Neighbors fed up with late-night park parties

Enough is enough.

Residents living near Dyker Beach Park, particularly at Bay Eighth Street, want the loud music and late-night parties to stop.

Nearly 200 people signed a petition asking NYC Parks and the NYPD to improve the situation in the barbecue area where the parties take place.

At a meeting of the park committees of Community Boards 10 and 11 on April 28, locals said large events with amplified sound and strobe lights have ruined their weekends for the past two years. They also complained about alcohol use, empty bottles, discarded drug paraphernalia, fireworks and general disorder.

The park is open from 6 a.m. to 1 a.m. but the petitioners want it closed by 10 p.m.

“What good can come out of anything at 1 in the morning?” asked resident Angelo Bruno. “I lost my park. I won’t walk in the park. You can’t even walk through the park on weekends.”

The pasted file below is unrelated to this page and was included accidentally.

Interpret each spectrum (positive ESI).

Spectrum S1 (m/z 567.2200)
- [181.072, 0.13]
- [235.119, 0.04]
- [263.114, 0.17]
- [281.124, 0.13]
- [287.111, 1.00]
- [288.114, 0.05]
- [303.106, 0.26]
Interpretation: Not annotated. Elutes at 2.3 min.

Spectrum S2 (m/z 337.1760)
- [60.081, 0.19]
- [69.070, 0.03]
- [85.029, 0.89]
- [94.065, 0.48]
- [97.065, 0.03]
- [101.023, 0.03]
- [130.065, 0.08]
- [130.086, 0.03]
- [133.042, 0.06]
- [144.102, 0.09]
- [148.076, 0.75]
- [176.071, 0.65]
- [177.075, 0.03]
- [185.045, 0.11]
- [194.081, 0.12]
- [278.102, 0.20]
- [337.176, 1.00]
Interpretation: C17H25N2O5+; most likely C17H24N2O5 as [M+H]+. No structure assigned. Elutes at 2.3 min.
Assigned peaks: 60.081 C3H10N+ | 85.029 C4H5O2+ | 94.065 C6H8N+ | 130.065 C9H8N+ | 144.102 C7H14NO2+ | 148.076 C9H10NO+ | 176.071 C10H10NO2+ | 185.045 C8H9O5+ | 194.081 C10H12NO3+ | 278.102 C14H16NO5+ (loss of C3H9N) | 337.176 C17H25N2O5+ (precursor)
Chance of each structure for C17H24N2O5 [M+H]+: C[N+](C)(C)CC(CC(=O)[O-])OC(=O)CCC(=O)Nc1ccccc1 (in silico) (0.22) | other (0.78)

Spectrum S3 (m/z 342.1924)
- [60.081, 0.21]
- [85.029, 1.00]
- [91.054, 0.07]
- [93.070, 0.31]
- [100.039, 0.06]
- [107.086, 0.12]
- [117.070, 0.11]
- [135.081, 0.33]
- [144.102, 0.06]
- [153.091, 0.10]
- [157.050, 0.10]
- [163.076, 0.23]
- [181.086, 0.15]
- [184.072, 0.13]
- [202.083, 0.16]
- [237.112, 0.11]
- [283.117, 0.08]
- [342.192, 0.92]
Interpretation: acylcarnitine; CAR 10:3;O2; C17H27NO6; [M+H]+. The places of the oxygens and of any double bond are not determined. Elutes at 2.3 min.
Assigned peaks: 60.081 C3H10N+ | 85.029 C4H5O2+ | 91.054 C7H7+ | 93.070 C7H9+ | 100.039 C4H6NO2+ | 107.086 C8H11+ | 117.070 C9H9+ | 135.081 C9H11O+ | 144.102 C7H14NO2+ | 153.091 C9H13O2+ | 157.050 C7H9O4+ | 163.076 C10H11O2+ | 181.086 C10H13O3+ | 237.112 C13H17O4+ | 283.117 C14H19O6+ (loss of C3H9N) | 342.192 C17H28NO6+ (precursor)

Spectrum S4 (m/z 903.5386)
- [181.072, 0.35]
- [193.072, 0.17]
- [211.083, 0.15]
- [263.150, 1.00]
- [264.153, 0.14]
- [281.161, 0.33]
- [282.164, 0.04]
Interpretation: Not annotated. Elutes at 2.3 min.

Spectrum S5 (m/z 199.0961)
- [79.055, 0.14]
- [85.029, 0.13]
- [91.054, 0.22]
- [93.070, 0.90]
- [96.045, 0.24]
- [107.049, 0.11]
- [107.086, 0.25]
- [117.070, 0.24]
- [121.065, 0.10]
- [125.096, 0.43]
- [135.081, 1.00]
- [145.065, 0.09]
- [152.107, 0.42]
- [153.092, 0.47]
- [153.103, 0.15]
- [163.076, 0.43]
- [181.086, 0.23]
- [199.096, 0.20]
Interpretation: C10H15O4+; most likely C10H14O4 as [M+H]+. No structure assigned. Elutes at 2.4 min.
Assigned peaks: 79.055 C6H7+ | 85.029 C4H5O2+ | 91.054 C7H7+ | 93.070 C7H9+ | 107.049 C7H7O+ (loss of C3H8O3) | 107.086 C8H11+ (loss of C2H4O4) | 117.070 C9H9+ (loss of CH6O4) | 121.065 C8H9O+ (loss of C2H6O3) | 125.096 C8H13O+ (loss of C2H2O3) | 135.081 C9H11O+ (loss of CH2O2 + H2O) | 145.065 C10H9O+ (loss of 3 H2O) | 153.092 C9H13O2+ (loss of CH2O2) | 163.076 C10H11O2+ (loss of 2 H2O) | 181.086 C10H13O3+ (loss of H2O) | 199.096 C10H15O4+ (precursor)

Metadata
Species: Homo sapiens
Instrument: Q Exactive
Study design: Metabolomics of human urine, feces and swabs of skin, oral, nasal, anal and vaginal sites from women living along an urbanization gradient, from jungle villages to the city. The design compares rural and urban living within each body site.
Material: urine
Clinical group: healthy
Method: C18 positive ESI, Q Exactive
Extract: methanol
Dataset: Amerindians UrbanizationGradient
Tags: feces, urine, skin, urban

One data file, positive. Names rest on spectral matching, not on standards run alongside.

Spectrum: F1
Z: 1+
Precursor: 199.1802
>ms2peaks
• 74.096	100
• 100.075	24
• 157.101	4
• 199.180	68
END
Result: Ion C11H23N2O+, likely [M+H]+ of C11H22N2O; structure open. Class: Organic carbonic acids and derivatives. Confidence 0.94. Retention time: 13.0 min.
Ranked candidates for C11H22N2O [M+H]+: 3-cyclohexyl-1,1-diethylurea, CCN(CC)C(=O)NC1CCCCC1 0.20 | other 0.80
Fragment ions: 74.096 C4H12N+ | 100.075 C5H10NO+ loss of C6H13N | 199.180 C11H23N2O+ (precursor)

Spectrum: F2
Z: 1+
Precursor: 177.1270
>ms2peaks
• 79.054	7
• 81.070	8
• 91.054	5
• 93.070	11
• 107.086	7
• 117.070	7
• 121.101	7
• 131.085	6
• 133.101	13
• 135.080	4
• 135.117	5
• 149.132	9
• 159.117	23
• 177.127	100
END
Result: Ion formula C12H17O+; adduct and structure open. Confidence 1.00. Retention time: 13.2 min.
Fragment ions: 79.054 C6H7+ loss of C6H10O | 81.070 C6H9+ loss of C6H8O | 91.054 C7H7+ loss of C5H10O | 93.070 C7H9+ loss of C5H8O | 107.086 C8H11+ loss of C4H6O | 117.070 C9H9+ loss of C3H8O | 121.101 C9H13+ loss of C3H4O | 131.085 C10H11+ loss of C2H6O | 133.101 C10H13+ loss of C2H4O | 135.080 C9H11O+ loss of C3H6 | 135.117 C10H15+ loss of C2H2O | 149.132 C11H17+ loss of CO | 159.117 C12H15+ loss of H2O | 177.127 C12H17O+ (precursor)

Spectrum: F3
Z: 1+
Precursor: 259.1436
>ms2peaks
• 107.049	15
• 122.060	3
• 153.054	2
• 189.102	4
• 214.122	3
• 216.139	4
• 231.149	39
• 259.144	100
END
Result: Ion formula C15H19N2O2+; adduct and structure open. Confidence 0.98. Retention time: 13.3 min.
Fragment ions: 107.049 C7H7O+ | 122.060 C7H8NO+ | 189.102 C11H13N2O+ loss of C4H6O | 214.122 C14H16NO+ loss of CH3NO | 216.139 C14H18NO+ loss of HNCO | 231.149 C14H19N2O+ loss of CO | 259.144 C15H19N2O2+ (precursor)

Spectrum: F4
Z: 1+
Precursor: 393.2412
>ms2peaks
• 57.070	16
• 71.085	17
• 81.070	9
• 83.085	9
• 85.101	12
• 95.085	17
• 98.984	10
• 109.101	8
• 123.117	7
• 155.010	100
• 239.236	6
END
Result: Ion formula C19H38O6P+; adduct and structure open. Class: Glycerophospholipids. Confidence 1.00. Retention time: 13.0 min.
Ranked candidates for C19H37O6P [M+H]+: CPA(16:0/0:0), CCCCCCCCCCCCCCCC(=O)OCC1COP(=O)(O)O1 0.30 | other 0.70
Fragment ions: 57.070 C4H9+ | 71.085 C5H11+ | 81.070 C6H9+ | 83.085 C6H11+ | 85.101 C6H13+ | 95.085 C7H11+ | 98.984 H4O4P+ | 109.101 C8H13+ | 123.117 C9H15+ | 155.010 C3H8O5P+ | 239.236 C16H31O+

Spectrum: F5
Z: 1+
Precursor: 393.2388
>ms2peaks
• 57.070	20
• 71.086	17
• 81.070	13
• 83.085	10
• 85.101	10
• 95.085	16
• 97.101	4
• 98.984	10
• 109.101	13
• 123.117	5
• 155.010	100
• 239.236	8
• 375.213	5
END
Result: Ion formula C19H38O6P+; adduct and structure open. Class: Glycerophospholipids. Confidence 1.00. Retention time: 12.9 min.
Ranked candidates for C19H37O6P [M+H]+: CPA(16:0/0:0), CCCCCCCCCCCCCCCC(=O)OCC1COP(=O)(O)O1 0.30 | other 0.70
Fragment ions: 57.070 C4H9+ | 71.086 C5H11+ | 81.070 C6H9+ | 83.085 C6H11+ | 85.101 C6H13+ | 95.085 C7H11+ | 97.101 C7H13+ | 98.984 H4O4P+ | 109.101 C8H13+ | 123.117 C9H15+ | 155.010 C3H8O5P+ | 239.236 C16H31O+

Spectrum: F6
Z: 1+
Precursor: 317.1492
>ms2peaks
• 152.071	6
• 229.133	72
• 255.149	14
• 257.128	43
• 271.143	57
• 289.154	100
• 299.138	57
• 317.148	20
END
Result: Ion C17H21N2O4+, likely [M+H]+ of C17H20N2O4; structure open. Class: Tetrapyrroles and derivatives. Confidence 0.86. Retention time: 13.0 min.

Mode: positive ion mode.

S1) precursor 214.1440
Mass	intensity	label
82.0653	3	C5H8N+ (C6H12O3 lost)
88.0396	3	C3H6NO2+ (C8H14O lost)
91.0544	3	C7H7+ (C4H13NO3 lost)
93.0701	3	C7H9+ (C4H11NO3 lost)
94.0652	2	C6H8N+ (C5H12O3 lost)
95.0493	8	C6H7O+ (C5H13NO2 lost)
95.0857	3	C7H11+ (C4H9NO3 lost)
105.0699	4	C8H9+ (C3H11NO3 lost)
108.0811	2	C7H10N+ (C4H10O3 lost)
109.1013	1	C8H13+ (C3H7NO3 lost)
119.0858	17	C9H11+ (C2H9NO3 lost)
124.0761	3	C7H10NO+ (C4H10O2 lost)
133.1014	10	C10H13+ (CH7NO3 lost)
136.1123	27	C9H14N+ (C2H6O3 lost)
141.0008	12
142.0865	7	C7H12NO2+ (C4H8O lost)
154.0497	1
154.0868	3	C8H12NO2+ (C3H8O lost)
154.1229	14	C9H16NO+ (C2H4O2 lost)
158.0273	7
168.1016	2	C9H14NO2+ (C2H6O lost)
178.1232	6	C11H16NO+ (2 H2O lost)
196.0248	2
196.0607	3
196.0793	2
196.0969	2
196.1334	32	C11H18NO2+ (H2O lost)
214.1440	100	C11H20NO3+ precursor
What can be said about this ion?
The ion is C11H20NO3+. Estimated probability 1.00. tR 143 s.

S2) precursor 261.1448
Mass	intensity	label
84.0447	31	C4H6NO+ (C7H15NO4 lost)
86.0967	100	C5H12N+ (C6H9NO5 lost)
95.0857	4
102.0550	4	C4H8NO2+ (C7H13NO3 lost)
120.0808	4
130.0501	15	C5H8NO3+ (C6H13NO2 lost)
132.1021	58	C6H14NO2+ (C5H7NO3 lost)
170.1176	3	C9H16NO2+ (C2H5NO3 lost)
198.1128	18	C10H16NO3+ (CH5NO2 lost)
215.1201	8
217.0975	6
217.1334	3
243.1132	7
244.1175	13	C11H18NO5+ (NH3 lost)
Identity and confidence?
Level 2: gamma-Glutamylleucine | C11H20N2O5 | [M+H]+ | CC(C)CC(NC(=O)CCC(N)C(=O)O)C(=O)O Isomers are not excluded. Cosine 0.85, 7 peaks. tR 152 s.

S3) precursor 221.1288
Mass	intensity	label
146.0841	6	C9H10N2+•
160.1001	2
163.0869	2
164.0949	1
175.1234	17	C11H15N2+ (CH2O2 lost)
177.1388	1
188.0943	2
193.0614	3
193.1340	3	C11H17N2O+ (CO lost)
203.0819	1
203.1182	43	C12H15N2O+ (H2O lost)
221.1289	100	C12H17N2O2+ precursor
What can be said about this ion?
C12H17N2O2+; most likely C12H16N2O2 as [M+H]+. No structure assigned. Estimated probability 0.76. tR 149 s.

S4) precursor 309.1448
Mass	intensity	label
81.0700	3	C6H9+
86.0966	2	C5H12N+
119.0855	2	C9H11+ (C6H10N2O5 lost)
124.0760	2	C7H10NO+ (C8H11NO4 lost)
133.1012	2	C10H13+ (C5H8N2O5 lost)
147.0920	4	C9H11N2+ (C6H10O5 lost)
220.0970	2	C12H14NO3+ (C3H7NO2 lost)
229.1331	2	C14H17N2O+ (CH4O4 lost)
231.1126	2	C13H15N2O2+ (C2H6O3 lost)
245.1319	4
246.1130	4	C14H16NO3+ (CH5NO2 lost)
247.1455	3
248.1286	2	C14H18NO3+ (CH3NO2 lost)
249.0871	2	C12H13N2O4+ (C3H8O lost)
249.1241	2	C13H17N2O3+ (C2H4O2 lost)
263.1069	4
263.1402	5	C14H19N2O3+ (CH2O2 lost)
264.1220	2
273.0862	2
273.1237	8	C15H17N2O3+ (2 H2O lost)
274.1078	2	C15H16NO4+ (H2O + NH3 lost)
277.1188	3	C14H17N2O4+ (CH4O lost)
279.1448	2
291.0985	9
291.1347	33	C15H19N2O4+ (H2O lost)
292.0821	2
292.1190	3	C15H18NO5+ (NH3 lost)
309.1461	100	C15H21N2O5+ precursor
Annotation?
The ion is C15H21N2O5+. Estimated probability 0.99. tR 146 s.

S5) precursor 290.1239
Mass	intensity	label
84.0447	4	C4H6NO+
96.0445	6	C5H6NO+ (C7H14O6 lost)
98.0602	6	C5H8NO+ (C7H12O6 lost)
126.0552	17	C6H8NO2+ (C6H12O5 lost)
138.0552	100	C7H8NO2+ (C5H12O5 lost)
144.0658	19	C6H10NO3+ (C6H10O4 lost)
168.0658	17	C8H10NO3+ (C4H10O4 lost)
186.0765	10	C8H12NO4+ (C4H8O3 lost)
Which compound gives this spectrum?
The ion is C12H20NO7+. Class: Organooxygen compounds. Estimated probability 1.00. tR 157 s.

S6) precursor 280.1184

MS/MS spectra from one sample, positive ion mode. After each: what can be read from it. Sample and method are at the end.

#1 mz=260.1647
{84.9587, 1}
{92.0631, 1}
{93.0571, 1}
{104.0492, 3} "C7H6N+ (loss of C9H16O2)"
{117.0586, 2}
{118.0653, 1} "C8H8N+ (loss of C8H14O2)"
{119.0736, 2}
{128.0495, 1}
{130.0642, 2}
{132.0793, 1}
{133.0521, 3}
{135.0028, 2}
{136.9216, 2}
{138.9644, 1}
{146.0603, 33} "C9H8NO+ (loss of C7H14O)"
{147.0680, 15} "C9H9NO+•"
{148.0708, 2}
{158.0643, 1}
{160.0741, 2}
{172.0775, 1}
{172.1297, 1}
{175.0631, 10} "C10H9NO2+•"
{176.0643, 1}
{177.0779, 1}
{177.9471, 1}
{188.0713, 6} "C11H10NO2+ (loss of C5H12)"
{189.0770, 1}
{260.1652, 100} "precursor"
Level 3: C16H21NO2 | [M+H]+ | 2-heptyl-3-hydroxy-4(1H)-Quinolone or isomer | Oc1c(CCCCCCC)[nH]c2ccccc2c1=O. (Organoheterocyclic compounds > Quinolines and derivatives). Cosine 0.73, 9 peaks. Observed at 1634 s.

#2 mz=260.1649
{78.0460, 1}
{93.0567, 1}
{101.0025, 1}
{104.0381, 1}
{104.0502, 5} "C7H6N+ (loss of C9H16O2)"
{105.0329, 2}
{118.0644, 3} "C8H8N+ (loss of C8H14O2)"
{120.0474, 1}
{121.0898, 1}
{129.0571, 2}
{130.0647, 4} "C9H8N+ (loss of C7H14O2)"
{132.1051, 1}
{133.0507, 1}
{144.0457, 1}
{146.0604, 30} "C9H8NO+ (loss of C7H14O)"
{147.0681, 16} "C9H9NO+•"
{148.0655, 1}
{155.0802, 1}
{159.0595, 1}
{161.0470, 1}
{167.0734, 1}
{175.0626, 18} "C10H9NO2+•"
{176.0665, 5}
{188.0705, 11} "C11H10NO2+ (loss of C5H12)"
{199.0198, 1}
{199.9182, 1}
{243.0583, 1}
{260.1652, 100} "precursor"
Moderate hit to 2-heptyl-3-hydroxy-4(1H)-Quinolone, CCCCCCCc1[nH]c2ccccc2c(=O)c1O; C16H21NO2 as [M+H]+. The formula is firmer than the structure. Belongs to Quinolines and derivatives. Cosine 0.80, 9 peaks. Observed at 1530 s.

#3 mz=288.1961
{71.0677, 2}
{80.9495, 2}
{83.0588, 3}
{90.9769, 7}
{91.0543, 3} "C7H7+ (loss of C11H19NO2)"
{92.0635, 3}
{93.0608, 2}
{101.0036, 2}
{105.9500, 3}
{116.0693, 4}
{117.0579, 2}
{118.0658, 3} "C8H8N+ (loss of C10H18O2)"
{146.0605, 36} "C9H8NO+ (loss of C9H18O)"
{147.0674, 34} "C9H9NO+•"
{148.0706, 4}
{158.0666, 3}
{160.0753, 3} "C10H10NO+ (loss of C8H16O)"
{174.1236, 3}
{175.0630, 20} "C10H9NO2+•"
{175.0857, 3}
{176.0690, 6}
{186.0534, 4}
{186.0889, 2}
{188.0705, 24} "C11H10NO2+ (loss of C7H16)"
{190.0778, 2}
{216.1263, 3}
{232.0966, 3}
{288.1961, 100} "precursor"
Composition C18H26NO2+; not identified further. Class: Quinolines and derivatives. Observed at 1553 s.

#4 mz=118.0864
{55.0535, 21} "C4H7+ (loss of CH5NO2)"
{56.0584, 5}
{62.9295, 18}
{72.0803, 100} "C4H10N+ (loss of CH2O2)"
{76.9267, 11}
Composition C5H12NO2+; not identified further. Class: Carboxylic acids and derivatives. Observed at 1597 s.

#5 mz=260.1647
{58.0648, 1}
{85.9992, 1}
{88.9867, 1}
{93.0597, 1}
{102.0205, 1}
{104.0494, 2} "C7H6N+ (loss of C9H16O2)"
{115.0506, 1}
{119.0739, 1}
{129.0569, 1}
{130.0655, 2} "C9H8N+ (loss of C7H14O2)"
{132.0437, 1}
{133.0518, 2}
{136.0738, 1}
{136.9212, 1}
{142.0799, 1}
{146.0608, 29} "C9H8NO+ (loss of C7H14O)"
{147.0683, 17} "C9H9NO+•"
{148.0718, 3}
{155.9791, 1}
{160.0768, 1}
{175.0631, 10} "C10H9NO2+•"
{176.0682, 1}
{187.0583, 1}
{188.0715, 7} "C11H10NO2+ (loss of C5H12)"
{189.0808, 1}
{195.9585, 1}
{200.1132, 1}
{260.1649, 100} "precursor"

The NYPD requires a permit for amplified sound and NYC Parks requires a special event permit for any gathering of 20 or more people. Parks representatives said they rely on their workers and the public to alert them to anything out of the ordinary. NYC Parks Enforcement Patrol (PEP) members then show up and speak to party organizers.

PEP said they issued tickets to illegal vendors last year but say they are short of staff. Police officers have also joined the patrol. Capt. Andrew Tolson, commander of the 68th Precinct, said officers started issuing summonses this year for open alcohol containers and have increased their presence as summer approaches.

“We are stretched thin but every complaint is important to me and my officers,” Tolson said.

CB10 and 11 will create flyers listing park rules in multiple languages for auxiliary officers to hand out. The boards will also send a joint letter to the Parks Dept. asking for an earlier closing time and the elimination of the barbecue area.

Slides from the meeting about disorder in Dyker Beach Park. Courtesy of Community Board 10
Slides from the meeting about disorder in Dyker Beach Park. Courtesy of Community Board 10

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